Memorandum submitted by Norman Jackson
(Farmers) Ltd (O26)
1. The Jackson group farms 6,500 acres in
North Lincolnshire. The farms are all arable with intensive pigs
on three of the units. The farms grow wheat with break crops of
sugar beet, oilseed rape and dried peas. The farms grow 650 acres
of sugar beet to fulfil a quota of 1,200 tonnes. The group also
have a Transport company which is involved in moving 40,000 tonnes
of sugar beet to the York factory. The group has 55 employees
in the arable, pig and transport businesses.
The group farms in an environmentally sensitive
way and according to all codes of good agricultural practice.
Mr Jonathan Jackson is also a director of United Oilseeds, one
of the UK's largest farmer co-operatives.
We need time to adjust our business to changes if
serious losses are to be avoided, not only to ourselves but to
the wider rural economy around us.
Levels of support to all national sugar beet industries
within the E.U. must be fair, level and transparent.
3. We support and recommend that Option 1 "Stable
Market" be adopted. This option we believe recognises the
need for change but would help to ensure an economic and environmentally
sustainable future for this sector of the rural economy.
4. The reasons for our position are:
Sugar beet has been a major contributor
to the output of our farms.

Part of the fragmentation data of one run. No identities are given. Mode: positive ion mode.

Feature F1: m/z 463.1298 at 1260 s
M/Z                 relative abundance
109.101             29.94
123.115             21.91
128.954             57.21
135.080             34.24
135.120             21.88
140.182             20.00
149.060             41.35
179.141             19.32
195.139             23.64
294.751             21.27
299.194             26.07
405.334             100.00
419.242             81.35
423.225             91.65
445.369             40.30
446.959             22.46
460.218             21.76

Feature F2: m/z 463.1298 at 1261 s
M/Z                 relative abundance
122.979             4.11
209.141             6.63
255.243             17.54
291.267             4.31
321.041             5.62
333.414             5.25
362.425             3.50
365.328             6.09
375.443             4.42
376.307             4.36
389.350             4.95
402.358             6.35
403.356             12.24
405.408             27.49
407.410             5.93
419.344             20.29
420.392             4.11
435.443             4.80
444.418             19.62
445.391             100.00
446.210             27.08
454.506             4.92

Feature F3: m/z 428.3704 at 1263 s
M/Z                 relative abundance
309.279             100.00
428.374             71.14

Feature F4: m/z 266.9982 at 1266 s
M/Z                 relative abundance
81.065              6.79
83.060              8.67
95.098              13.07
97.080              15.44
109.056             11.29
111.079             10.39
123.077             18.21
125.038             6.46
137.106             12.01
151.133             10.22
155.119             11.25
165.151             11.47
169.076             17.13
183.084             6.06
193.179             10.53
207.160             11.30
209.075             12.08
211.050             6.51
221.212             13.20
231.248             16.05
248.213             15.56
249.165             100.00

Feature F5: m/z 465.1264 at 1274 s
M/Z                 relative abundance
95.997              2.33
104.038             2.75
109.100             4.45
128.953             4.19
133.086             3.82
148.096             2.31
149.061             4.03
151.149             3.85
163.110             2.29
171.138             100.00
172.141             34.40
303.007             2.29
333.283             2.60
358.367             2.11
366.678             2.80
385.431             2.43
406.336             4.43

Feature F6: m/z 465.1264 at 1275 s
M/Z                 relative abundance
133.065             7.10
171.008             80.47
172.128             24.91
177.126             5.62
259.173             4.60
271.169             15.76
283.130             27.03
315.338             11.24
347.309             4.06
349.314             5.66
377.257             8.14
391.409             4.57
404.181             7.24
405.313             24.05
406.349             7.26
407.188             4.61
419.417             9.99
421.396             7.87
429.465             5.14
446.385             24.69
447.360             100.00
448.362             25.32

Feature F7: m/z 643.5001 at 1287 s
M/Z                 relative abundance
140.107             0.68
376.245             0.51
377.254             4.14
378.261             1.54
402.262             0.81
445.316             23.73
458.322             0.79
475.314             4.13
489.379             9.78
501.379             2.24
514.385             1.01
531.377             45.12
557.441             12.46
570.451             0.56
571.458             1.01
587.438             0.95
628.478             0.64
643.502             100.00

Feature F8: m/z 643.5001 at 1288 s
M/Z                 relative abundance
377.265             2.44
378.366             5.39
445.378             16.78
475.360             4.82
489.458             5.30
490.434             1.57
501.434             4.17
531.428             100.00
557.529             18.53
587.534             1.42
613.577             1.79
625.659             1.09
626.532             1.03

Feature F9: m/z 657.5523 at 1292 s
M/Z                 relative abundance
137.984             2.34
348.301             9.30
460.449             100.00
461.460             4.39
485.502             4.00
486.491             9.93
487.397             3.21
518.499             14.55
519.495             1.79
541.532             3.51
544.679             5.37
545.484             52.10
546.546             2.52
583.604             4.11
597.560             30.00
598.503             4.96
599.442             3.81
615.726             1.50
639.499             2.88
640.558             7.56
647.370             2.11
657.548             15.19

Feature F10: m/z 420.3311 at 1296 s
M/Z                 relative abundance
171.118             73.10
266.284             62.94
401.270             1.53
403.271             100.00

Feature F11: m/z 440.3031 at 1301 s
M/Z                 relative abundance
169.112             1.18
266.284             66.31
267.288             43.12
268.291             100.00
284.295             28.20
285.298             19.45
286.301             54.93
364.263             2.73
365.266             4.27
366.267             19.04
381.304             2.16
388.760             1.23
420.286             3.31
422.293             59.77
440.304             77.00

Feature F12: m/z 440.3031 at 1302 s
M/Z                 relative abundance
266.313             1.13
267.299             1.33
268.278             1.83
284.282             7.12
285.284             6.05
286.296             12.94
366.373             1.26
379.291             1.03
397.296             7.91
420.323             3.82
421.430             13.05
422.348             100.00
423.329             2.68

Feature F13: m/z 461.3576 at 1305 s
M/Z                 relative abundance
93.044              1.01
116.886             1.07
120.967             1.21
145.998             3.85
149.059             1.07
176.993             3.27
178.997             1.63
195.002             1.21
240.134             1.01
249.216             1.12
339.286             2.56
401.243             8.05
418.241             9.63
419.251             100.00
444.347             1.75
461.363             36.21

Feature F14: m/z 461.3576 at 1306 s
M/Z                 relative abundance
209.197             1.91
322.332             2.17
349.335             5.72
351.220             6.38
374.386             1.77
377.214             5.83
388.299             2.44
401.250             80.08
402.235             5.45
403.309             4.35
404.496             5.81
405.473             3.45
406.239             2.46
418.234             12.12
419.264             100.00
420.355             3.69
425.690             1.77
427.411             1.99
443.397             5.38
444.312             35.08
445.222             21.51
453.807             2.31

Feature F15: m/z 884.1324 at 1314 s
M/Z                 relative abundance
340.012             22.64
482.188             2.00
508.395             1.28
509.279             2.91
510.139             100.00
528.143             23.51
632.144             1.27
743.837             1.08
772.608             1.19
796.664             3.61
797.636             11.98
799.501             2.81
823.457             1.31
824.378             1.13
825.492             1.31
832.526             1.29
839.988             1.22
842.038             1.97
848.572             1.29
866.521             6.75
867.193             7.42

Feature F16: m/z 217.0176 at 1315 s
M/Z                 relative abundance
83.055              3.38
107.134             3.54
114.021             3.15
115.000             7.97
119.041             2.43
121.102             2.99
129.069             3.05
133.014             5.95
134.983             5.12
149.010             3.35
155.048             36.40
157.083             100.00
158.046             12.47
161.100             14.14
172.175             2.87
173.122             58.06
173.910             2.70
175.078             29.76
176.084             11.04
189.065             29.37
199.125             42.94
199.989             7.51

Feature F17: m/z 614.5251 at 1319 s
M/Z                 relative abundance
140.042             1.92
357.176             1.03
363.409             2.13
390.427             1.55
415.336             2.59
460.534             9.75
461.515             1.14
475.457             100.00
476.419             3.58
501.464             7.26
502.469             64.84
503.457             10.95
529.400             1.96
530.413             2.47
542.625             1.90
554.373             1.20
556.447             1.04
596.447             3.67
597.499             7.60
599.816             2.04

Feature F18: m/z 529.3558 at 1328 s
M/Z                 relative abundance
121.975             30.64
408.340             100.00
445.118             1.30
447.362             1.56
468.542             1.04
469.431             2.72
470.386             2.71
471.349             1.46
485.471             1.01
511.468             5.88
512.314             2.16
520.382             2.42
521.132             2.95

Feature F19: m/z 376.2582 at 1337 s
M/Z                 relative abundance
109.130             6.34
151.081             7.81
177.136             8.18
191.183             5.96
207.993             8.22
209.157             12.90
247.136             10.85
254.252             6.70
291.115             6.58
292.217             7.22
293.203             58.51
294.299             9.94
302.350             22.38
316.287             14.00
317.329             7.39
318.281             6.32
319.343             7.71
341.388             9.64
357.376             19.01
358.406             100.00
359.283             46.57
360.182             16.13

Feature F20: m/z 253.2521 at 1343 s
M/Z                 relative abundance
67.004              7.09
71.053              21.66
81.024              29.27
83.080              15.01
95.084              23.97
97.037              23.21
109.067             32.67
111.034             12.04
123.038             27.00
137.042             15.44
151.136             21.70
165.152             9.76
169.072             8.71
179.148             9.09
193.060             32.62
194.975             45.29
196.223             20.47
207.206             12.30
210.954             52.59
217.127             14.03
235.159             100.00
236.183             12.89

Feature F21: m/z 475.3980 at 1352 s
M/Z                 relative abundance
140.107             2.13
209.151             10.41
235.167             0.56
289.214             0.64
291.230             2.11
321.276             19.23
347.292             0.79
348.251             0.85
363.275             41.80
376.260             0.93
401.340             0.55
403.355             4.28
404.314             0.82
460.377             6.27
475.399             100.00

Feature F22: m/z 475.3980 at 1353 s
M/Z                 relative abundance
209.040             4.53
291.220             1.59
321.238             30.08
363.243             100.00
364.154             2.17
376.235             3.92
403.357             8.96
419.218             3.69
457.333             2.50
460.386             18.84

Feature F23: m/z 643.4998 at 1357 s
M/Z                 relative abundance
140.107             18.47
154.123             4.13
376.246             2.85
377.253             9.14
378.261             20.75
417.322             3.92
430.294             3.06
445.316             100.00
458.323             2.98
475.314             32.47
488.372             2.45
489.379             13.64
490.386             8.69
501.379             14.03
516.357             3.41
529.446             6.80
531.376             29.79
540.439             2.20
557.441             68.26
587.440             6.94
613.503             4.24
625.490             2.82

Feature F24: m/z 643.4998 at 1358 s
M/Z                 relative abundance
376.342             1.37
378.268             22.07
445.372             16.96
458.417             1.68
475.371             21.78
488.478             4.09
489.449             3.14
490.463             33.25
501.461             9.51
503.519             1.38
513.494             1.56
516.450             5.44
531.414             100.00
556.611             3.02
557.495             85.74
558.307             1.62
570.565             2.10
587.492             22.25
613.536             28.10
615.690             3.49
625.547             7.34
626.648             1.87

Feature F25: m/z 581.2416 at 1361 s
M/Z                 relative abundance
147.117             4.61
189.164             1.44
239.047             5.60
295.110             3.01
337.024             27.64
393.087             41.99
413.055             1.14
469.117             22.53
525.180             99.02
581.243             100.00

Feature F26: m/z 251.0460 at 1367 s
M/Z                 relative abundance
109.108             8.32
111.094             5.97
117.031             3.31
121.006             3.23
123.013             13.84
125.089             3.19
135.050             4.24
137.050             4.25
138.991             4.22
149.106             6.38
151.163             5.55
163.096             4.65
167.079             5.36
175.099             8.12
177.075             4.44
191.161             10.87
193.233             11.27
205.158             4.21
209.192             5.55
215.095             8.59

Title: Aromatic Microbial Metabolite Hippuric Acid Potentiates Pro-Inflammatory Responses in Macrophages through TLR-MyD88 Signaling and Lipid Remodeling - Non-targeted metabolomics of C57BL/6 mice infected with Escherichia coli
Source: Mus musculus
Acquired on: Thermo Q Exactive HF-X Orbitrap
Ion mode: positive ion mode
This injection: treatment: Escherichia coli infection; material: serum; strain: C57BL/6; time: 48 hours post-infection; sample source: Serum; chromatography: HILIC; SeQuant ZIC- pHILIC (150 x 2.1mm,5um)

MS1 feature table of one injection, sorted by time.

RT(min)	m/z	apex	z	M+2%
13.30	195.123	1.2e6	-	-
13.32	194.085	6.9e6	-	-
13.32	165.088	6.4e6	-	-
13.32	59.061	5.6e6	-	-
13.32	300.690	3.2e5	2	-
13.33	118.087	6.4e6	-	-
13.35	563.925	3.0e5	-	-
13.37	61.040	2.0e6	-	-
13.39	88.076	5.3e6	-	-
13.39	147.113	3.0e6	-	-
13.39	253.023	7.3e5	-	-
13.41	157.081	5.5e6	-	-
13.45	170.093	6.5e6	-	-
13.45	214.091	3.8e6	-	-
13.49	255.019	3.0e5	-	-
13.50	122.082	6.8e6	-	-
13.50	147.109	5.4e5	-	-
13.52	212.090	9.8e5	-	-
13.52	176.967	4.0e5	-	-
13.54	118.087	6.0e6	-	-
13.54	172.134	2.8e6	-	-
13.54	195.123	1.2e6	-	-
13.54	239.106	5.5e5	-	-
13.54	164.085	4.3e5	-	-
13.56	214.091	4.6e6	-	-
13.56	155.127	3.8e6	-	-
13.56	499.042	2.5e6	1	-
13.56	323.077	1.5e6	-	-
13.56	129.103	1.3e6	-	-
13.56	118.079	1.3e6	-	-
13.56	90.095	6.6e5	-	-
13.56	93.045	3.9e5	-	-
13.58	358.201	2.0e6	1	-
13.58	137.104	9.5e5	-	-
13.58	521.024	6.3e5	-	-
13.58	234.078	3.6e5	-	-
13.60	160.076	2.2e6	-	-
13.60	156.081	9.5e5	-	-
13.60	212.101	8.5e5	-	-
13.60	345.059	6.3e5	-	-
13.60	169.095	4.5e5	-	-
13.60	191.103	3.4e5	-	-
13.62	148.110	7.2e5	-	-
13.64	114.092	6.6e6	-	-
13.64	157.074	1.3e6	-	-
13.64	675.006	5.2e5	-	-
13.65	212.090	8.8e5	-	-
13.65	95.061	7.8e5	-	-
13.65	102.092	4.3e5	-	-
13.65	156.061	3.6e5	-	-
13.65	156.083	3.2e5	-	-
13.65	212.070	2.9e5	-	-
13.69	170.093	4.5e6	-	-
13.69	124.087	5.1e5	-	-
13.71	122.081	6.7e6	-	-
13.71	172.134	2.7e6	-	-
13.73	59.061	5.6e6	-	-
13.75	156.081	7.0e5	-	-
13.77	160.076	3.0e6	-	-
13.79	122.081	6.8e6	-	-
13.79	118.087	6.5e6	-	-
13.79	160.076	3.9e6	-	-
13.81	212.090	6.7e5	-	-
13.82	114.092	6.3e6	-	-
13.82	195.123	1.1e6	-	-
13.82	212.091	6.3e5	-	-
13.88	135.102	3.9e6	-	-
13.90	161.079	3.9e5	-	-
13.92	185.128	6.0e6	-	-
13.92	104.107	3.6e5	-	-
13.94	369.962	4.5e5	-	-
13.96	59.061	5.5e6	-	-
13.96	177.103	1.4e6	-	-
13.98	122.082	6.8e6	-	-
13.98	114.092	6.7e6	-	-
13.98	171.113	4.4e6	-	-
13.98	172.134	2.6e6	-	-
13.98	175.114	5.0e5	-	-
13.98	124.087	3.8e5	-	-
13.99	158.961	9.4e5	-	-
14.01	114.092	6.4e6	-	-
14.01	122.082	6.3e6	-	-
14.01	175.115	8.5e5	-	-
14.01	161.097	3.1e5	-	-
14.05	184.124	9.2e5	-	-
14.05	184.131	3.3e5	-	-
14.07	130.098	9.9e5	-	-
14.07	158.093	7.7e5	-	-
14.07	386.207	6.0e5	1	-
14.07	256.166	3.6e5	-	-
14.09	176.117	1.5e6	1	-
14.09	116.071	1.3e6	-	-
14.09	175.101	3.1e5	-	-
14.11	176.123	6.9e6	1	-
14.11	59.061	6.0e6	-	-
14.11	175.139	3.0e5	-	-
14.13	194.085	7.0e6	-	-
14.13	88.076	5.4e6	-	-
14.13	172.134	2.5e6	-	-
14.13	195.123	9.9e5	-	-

Sugar beet has the greatest biodiversity
of any crop we grow.
Sugar beet offers a break crop which
underpins the efficient production of wheat on our farms.
Sugar beet allows us to overwinter
stubbles before ploughing, helping to sustain farmland birds populations.
The rules which govern the sector
should be simple.
Quotas should be maintained to ensure
a stable market in which all stakeholders can plan ahead.
Price reductions must take account
of the EU's WTO commitments.
Compensation should be paid to sugar
beet growers who are adversely affected by rationalisation of
No EU member should be allowed to
make subsidised exports at the expense of the EU budget.
Any changes to the regime should
be gradual to allow the sector and individual growers time to
adjust and develop alternative business strategies.
The long-term aim should be to encourage
and develop efficient industries such as the UK's.
5. This is not support for the status quo
but for the adoption of structured change to a system that would
provide market stability and long-term sustainability for all
those involved in the food chain.
26 March 2004